16B.1 IBHS Hail Field Research Program 2012–2014

Thursday, 6 November 2014: 4:15 PM
University (Madison Concourse Hotel)
Tanya M. Brown, Insurance Institute for Business & Home Safety, Richburg, SC; and I. M. Giammanco and M. R. Kumjian
Manuscript (1.1 MB)

Handout (1.2 MB)

In 2012, the Insurance Institute for Business & Home Safety (IBHS) initiated a hail field research program to collect hailstone measurements for three primary purposes:

1. To provide validation data for laboratory impact testing of building materials

2. To provide ground-truth validation data for developing radar-based hail detection algorithms

3. To provide ground-truth validation data for modeling applications

Hailstone characteristics data have been used by standard testing organizations to develop impact resistance test standards for roofing products. The current impact test methods match the theoretical impact kinetic energy of steel ball or laboratory ice ball projectiles to the kinetic energies that similarly-sized hailstones would have when falling at theoretical terminal velocities. The theoretical kinetic energy calculations assume no wind, fixed drag coefficient, spherical shape, and hailstone density equal to that of solid ice. It is hypothesized the hardness property of individual hailstones may also affect resulting building damage, because of the duration of impact and transfer of energy to the material. Only qualitative descriptions of hailstone hardness are provided in the existing literature. Therefore, in 2012, Brown et al. developed a coordinated field research program focused on measuring characteristics of hailstones from Great Plains storms, including their compressive force to evaluate the hardness. A unique, rugged and portable, custom-designed instrument was developed for this effort. The instrument package utilizes a load cell to determine the compressive force required to fracture a hailstone, where it is understood that harder stones require more compressive force to fracture. This is similar to methods used to determine the compressive strength of building materials such as concrete. In addition to the compressive force data, multiple dimensions of size and the mass of each hailstone are collected, along with a photograph for use in examining characteristics such as shape and layering structure.

In 2013-2014, the project expanded to facilitate collecting a larger number of hailstones at multiple points across a hail swath, to increase the size of the database and examine spatial variability in size, shape, distribution, and compressive force as a result of storm-relative location. With the nationwide upgrade of the WSR-88D network to dual-polarization radar in 2013, the ground-based spatial hail data across swaths have proved to be useful in providing validation data for improving radar-based hail detection algorithms. The polarimetric measurements can be used to extract information about the size, and orientation of hail. The data captured by the field program can address some of the factors that may affect radar detection and classification, such as ranges of distributions of hailstone axis ratios and densities, as well as the lobe structure and irregularities present on hailstone surfaces. Collecting geolocated data across the hail swath allows the ground-truth data to be matched up to specific radar data bins. Future improved hail detection algorithms can improve the current reflectivity-derived hail swaths created by third-parties, which are provided to the insurance industry, building product manufacturers and suppliers, roofing contractors, and emergency management groups for the purpose of determining potential hail damage and staging resources.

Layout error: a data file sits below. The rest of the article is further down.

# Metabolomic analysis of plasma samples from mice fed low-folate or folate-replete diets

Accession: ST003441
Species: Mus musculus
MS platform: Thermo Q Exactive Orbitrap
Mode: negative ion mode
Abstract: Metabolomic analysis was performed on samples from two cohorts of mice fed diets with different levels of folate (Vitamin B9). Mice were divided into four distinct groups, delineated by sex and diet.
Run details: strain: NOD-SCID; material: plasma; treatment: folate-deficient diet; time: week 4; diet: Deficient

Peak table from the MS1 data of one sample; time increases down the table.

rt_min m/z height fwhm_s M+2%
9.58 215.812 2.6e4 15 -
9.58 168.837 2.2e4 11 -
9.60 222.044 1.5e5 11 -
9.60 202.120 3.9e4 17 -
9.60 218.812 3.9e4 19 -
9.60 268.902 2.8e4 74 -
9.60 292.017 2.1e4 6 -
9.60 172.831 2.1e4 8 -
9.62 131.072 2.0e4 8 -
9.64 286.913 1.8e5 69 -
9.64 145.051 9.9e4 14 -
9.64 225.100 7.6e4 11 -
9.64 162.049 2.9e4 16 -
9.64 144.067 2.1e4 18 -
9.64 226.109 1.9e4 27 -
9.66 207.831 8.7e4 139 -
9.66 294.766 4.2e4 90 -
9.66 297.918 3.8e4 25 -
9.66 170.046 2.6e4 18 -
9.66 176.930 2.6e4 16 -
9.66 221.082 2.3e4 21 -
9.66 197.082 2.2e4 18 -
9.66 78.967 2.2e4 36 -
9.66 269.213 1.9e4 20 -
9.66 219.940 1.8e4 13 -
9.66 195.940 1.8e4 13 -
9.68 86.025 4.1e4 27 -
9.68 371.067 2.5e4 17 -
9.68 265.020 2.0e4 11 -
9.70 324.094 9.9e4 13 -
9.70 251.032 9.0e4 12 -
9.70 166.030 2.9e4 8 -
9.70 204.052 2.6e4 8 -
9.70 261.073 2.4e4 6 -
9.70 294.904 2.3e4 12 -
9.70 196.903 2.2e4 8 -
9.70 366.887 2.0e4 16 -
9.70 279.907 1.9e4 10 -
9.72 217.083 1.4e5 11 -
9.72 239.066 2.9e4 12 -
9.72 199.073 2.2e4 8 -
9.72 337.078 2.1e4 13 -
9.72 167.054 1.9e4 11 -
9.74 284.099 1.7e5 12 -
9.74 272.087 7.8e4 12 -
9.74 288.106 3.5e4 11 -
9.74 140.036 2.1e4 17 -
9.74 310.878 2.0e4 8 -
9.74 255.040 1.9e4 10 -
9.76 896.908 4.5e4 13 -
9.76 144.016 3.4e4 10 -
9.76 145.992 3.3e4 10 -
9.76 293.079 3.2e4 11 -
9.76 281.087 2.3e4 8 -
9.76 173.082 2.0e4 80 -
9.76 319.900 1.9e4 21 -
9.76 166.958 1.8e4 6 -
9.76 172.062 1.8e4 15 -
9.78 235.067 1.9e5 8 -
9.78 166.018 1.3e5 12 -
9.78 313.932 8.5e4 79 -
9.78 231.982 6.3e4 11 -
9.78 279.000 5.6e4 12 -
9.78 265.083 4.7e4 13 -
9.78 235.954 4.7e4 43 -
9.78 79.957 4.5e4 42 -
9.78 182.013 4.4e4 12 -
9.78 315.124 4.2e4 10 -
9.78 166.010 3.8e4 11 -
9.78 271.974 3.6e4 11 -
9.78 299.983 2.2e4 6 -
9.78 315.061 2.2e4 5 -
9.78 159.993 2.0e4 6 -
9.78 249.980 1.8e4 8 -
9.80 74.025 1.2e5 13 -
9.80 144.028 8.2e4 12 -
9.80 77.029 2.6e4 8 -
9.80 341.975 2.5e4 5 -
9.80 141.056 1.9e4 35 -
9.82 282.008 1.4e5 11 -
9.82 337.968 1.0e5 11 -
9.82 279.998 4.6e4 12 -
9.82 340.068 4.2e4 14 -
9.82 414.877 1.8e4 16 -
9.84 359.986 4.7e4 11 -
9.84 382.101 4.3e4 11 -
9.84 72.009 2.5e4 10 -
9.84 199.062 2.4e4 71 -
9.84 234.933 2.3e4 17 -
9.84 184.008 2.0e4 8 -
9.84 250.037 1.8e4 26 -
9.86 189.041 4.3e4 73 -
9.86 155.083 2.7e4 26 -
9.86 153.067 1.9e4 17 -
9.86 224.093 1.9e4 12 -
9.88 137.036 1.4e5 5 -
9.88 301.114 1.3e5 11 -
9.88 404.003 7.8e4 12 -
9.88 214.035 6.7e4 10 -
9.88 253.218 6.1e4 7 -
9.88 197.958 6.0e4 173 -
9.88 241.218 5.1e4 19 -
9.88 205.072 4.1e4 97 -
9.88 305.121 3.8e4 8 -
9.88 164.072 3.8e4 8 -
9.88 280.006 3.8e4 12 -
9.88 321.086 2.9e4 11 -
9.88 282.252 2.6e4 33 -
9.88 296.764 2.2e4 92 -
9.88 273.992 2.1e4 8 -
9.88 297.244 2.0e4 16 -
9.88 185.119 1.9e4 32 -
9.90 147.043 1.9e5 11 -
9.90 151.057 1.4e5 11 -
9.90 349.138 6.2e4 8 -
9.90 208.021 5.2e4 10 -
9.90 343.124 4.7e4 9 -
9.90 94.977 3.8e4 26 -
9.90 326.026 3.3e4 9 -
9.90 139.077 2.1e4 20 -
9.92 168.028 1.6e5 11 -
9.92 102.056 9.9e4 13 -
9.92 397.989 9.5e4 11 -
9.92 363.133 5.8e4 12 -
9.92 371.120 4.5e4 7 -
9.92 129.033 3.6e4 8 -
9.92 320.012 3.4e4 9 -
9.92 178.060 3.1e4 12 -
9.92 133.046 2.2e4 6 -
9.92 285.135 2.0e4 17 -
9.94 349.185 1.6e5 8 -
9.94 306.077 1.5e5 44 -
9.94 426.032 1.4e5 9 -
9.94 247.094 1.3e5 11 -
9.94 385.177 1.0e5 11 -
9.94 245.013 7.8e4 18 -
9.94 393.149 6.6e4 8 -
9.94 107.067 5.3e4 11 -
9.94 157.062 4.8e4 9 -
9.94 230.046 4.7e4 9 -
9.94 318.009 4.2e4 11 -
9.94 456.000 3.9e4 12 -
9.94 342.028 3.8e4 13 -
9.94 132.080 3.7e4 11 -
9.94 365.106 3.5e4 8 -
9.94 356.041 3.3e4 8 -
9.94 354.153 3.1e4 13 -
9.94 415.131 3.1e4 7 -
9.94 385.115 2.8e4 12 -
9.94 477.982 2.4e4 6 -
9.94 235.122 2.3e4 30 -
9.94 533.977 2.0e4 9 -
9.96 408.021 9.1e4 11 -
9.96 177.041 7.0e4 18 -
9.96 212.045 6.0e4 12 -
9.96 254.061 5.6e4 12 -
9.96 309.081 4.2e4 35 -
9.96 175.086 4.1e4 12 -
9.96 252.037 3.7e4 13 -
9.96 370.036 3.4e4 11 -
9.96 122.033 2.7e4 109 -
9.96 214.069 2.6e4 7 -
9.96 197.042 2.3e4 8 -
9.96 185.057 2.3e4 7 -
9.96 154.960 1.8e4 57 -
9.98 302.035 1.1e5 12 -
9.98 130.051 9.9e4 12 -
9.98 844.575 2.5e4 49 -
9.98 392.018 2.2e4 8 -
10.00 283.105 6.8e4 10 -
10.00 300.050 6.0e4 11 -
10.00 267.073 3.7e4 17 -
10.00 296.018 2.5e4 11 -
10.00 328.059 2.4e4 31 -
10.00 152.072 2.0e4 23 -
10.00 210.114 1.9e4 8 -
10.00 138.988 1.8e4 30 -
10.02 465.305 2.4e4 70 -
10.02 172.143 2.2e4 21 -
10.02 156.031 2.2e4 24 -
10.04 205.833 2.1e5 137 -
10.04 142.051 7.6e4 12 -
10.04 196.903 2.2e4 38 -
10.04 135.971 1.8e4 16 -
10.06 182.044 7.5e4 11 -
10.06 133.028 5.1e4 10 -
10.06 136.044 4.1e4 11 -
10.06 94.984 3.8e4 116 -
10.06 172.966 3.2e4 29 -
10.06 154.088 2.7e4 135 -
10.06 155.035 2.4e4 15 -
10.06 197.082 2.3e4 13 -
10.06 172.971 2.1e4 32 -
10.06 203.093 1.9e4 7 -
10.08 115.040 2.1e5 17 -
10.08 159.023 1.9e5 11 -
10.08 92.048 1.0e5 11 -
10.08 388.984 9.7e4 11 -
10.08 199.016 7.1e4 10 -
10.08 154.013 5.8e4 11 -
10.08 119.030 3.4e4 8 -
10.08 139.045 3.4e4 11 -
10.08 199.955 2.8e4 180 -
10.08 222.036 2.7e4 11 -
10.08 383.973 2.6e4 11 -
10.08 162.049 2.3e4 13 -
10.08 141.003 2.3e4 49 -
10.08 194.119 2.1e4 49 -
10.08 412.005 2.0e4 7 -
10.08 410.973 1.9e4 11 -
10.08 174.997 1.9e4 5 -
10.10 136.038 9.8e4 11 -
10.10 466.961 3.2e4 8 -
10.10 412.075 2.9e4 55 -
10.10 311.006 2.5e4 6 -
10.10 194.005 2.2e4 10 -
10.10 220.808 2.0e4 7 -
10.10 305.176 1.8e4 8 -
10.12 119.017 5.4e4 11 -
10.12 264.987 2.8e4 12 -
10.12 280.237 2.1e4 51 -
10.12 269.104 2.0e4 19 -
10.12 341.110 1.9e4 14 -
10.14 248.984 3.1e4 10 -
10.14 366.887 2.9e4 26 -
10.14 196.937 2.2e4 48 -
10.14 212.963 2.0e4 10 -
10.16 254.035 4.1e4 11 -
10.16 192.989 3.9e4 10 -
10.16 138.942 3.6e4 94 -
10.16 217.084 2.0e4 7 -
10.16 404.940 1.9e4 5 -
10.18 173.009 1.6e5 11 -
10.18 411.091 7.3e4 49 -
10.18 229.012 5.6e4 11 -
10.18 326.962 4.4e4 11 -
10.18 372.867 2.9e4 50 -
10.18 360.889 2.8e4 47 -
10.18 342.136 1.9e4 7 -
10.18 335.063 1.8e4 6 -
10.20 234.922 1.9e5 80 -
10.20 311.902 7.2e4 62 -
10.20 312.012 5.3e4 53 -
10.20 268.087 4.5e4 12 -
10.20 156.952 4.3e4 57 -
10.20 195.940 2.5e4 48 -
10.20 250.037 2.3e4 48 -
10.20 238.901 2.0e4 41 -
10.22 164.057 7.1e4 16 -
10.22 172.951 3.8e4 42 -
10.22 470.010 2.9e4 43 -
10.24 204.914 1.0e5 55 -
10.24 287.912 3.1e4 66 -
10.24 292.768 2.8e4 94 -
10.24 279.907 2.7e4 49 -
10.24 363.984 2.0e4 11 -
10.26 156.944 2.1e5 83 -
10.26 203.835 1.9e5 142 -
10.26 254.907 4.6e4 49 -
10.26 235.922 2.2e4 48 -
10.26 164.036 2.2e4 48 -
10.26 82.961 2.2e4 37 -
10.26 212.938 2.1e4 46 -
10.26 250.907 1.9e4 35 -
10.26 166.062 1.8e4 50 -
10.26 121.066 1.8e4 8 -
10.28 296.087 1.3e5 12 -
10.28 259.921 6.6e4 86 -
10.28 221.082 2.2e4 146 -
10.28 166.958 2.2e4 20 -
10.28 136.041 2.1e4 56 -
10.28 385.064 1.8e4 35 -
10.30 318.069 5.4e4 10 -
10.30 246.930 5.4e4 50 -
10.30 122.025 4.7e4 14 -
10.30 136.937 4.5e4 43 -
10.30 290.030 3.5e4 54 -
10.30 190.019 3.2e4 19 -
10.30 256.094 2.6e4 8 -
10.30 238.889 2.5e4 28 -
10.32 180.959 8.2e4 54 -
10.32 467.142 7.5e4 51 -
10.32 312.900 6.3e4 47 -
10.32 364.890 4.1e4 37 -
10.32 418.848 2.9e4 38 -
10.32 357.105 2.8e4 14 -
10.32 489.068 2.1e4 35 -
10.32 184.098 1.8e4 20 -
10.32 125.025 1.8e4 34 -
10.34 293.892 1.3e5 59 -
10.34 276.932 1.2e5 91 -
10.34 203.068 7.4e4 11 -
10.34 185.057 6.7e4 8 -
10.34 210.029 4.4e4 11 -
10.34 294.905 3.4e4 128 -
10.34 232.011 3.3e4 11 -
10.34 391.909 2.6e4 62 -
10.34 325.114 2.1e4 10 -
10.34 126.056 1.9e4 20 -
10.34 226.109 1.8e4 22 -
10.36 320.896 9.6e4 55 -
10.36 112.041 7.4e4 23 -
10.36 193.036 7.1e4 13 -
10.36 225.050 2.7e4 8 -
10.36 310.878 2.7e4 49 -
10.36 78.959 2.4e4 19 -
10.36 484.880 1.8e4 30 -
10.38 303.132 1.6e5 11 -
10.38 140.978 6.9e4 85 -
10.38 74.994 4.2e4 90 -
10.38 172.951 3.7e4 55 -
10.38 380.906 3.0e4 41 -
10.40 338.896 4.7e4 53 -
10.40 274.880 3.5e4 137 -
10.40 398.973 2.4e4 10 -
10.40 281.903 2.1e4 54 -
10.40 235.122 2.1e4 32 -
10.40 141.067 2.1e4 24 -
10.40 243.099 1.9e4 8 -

In the three-year history of the project, 2,557 stones have been measured from 34 storms on 21 storm days. The sizes of stones measured ranged from 0.11-10.70 cm and 0.5-163.3 g. This paper presents a summary of the developed compressive force instrument, deployment and measurement methodology, and a database of cases and hailstones collected by the project. Additional applications, research, and continued field measurement objectives will be described.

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